Renaissance in India and Other Essays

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Essays by Sri Aurobindo on the genius of Indian culture in religion and spirituality, art and music, literature and politics.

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The thirty-two essays that make up this book were first published in the monthly journal Arya between August 1918 and January 1921. They constitute a defence of Indian civilisation and culture, with essays on Indian spirituality, religion, art, literature, and polity.

The first series of four essays appeared in 1918 under the title “The Renaissance in India” and was formulated as an appreciation of James H. Cousins’ book of the same title. Sri Aurobindo explains that a renaissance in India means first the recovery of the past spiritual knowledge and experience in all its fullness, then the outpouring of this spirituality into new forms in all aspects of the country’s life, and lastly, an original grasp of modern problems from an Indian temperament and intellect. The second essay, “Indian Culture and External Influence”, was written in 1919 in answer to a comment published in a Bengali journal on “The Renaissance in India” series.

In the next group of three essays, titled “Is India Civilised”, Sri Aurobindo began with an appreciative review of Sir John Woodroffe’s book of the same title, followed by a rebuttal of the hostile criticisms made by William Archer in India and the Future, and concluded with his own estimation of India’s civilisation and culture. The last series, “A Defence of Indian Culture”, was undertaken as a more detailed reply to the work of William Archer, which criticised and attacked Indian culture and civilisation in all it domains. At that time, Archer’s views were considered typical of a general attitude of the European mind towards the Indian civilisation. Sri Aurobindo sought to counteract these harsh criticisms and defend Indian culture by explaining the special character of India’s civilisation and her past achievements. In his view Indian culture is unique in that its high spiritual aim not only structured the core of its thought but also animated its forms and rhythms of life.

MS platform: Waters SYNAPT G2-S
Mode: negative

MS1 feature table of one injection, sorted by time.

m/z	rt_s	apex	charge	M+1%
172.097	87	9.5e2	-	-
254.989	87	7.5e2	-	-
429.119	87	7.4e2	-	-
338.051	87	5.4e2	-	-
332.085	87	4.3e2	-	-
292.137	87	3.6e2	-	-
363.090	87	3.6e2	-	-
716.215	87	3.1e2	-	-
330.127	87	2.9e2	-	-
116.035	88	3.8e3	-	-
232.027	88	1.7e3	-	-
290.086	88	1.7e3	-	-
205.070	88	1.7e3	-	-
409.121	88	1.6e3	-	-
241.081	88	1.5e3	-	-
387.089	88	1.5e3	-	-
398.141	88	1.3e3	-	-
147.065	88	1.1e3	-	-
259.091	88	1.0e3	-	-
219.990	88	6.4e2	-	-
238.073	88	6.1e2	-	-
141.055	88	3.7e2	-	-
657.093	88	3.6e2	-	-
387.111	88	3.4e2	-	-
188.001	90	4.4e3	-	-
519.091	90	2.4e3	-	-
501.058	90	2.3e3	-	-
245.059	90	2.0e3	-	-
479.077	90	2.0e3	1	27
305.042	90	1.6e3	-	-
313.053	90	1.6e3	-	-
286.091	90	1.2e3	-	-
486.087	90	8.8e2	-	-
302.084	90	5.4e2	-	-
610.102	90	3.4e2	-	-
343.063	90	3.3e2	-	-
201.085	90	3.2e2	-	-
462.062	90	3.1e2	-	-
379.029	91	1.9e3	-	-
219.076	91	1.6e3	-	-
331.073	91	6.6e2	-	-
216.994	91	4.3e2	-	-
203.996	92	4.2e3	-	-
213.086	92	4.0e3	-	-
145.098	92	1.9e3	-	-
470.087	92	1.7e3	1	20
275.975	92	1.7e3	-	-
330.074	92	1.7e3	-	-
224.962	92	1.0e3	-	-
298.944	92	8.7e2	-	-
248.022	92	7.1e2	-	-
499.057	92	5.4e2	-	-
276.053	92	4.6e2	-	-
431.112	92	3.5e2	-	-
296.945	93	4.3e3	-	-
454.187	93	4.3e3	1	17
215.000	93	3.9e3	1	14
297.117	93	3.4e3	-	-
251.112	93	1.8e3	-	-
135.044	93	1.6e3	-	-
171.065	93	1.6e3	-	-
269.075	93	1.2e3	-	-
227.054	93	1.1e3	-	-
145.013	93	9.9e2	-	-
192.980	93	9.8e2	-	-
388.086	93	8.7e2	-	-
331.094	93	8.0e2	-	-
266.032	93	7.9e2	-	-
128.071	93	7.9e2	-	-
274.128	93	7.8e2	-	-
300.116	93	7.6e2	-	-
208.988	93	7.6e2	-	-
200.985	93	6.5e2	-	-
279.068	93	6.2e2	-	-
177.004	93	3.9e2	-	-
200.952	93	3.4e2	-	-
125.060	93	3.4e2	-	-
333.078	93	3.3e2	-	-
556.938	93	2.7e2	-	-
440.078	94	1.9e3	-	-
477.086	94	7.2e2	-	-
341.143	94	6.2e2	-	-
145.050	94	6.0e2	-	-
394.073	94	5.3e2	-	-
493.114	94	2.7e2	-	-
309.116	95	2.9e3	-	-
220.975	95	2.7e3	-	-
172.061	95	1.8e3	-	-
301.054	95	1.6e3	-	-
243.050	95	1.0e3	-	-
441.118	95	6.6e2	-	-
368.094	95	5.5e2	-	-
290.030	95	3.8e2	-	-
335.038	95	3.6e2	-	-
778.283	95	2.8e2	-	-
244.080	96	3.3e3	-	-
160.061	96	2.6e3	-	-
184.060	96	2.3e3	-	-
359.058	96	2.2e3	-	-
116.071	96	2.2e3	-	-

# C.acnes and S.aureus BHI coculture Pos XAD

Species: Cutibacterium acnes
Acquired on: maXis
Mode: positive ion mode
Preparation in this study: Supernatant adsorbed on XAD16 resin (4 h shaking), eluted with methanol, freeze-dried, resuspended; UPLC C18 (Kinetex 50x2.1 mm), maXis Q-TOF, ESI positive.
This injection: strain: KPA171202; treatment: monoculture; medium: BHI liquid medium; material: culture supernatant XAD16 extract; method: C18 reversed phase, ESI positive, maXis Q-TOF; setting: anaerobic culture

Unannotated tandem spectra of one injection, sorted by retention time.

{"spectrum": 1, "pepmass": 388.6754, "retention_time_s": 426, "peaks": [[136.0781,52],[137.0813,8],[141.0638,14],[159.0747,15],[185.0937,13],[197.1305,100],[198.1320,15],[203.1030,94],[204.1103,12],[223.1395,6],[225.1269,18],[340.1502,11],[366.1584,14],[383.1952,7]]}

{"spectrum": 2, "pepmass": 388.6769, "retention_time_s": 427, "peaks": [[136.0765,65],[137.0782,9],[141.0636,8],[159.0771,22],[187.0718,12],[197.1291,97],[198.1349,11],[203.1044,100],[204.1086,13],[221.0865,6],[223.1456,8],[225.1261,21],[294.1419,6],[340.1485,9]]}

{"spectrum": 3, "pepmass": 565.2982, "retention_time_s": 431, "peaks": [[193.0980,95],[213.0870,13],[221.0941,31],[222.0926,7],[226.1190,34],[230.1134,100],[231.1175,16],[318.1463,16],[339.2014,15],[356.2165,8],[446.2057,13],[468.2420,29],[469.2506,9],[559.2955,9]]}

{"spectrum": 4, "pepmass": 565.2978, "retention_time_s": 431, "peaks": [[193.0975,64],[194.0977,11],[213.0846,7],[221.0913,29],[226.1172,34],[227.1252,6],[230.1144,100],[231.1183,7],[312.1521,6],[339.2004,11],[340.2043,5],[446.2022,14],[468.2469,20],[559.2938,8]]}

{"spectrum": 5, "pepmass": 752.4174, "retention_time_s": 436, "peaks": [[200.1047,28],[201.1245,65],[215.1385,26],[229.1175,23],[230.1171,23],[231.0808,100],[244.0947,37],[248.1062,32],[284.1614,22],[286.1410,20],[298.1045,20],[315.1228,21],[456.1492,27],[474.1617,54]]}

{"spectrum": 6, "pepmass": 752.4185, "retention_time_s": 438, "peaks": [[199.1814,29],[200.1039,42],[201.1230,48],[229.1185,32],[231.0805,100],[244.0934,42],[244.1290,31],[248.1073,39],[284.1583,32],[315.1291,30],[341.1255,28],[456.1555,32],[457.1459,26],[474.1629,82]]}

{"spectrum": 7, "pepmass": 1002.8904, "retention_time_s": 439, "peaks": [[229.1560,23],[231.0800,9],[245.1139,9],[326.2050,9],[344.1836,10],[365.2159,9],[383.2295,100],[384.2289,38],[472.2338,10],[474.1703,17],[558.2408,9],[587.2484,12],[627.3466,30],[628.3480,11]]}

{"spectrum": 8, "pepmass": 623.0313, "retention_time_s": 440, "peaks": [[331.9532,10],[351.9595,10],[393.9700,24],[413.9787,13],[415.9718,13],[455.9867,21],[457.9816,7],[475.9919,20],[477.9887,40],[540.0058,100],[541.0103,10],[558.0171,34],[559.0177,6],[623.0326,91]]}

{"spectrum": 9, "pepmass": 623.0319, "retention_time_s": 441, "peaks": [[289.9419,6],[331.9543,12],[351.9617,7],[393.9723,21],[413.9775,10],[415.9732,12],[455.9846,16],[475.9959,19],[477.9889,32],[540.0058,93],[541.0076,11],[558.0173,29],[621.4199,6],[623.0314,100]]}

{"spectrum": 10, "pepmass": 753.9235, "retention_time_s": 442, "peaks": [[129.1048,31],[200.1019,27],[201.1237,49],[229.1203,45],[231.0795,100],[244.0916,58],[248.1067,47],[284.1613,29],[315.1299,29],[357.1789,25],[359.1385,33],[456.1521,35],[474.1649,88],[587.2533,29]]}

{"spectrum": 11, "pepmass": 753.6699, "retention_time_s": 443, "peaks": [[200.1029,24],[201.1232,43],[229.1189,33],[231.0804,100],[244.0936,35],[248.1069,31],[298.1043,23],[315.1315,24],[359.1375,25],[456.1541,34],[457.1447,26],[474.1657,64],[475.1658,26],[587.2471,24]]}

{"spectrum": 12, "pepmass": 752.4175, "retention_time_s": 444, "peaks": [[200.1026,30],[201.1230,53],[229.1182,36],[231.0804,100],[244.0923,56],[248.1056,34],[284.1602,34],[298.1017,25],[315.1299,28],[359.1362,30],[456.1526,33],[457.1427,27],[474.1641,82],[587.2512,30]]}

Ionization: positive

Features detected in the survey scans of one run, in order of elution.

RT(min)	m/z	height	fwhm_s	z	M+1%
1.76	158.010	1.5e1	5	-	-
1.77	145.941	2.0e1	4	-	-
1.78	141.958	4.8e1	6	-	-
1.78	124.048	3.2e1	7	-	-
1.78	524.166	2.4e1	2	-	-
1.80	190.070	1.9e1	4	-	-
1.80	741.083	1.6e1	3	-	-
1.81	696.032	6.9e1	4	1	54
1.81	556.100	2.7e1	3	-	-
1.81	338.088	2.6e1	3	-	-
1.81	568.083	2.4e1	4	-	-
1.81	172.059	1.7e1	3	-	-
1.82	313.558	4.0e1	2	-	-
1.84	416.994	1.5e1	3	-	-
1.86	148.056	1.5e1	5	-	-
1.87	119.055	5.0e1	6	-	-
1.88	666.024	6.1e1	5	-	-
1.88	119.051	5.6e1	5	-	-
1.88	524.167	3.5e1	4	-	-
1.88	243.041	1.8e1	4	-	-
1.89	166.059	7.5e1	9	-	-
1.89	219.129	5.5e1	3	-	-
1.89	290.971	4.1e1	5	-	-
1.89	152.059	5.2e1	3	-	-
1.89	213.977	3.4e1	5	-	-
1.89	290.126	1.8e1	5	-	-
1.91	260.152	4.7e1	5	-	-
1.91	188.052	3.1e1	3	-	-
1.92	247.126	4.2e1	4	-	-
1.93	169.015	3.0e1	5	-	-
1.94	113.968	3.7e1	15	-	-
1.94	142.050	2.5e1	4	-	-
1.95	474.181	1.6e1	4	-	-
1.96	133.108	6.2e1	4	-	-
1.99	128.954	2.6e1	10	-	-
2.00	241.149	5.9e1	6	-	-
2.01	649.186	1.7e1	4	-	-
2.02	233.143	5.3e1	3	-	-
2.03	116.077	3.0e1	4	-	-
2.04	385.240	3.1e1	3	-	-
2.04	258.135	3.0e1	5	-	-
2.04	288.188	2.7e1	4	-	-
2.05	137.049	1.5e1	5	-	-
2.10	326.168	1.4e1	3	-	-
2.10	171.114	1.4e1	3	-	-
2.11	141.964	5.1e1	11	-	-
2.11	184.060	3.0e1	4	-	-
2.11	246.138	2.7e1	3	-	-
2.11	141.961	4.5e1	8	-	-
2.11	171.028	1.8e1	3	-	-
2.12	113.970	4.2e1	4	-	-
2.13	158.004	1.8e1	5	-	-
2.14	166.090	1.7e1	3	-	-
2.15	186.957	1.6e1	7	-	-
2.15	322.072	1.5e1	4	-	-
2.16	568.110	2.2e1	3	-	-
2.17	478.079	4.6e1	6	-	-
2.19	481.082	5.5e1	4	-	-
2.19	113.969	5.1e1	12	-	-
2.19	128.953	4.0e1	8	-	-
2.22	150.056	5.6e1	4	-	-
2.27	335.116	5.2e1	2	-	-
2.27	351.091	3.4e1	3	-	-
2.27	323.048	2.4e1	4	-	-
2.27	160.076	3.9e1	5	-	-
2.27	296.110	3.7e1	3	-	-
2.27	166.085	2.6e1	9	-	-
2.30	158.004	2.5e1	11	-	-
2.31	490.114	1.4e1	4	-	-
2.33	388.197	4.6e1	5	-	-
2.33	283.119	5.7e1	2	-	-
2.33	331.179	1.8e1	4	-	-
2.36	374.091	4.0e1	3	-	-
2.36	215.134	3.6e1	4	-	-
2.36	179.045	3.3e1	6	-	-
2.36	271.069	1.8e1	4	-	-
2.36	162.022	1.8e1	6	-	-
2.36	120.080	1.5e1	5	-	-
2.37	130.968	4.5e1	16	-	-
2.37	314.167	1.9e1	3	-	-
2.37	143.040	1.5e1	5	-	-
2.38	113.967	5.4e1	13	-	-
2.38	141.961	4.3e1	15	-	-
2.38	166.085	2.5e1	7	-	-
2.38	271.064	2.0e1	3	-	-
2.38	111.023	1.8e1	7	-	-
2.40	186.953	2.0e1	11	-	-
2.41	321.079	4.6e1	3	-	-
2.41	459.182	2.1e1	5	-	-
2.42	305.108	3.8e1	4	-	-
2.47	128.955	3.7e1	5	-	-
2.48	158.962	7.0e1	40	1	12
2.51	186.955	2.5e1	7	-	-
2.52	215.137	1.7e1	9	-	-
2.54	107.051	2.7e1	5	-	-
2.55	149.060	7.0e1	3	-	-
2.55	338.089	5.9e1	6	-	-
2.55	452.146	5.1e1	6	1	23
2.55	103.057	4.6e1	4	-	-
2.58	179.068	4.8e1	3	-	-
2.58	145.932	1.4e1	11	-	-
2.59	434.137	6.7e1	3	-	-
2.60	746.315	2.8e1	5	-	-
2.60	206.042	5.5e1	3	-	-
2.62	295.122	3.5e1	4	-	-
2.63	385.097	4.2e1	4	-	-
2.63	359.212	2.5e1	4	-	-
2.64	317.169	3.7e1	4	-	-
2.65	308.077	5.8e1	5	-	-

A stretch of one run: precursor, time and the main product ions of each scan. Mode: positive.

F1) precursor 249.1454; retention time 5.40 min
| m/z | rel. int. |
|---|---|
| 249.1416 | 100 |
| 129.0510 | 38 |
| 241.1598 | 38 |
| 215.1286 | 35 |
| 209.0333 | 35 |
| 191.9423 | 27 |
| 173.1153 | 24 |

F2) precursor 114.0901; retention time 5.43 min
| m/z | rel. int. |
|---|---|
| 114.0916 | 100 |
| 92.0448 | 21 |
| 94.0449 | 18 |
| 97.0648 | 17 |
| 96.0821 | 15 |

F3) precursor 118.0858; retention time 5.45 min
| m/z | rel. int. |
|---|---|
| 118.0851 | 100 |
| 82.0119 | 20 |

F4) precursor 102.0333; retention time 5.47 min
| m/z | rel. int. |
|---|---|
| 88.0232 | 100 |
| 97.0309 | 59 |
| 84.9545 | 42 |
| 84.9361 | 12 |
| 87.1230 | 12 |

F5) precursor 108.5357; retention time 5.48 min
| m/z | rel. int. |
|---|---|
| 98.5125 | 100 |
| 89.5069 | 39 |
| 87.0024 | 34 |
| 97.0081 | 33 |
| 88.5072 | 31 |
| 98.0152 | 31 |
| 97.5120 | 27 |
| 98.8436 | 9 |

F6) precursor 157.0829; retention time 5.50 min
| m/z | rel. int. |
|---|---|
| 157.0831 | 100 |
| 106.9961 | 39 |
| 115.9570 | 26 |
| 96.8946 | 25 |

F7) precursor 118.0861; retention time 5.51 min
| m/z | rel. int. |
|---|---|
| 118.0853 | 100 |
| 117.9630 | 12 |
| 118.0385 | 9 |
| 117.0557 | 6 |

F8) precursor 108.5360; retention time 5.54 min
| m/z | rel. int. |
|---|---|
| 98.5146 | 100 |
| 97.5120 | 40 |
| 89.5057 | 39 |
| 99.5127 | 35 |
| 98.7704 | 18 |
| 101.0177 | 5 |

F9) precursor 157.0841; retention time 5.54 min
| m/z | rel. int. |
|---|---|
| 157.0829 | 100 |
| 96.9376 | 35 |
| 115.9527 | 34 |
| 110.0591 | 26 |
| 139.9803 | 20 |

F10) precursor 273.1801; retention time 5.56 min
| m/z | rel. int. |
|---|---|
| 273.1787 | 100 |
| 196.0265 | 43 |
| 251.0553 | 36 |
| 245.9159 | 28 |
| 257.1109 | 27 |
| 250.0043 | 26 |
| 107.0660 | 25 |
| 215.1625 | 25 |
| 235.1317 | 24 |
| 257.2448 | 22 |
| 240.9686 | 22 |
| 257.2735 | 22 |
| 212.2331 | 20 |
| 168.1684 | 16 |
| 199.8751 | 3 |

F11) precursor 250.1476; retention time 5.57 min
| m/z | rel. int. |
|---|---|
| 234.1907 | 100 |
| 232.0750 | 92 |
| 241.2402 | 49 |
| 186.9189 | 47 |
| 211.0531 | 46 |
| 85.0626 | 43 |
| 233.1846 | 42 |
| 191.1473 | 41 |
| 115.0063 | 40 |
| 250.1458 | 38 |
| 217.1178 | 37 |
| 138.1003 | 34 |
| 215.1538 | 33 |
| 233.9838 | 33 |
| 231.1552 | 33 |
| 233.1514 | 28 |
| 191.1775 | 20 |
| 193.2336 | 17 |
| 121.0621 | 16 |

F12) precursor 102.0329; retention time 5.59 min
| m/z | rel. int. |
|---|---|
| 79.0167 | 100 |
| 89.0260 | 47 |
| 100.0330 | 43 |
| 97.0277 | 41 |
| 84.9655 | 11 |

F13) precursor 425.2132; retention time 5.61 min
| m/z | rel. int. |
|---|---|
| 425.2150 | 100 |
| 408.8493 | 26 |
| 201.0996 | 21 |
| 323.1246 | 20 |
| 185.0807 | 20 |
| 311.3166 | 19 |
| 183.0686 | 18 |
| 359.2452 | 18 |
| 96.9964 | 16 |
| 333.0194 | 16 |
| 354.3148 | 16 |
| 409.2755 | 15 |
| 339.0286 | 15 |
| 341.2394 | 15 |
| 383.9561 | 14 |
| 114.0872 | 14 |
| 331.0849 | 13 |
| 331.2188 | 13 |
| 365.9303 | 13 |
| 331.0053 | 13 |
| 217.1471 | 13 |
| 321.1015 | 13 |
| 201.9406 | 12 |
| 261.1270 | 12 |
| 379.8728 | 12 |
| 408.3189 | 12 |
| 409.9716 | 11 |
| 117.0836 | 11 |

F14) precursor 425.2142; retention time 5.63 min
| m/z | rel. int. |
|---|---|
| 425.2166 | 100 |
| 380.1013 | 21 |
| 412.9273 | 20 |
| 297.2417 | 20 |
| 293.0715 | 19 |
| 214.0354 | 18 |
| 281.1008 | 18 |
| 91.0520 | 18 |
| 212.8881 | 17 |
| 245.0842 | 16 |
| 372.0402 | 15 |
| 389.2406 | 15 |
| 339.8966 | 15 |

These essays appeared formerly in the volume titled The Foundations of Indian Culture.

“A true happiness in this world is the right terrestrial aim of man, and true happiness lies in the finding and maintenance of a natural harmony of spirit, mind and body. A culture is to be valued to the extent to which it has discovered the right key of this harmony and organised its expressive motives and movements. And a civilisation must be judged by the manner in which all its principles, ideas, forms, ways of living work to bring that harmony out, manage its rhythmic play and secure its continuance or the development of its motives. A civilisation in pursuit of this aim may be predominantly material like modern European culture, predominantly mental and intellectual like the old Graeco-Roman or predominantly spiritual like the still persistent culture of India. India’s central conception is that of the Eternal, the Spirit here incased in matter, involved and immanent in it and evolving on the material plane by rebirth of the individual up the scale of being till in mental man it enters the world of ideas and realm of conscious morality, dharma. This achievement, this victory over unconscious matter develops its lines, enlarges its scope, elevates its levels until the increasing manifestation of the sattwic or spiritual portion of the vehicle of mind enables the individual mental being in man to identify himself with the pure spiritual consciousness beyond Mind. India’s social system is built upon this conception; her philosophy formulates it; her religion is an aspiration to the spiritual consciousness and its fruits; her art and literature have the same upward look; her whole Dharma or law of being is founded upon it. Progress she admits, but this spiritual progress, not the externally self-unfolding process of an always more and more prosperous and efficient material civilisation. It is her founding of life upon this exalted conception and her urge towards the spiritual and the eternal that constitute the distinct value of her civilisation. And it is her fidelity, with whatever human shortcomings, to this highest ideal that has made her people a nation apart in the human world.”

Sri Aurobindo, The Renaissance in India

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ISBN

978-81-7058-685-2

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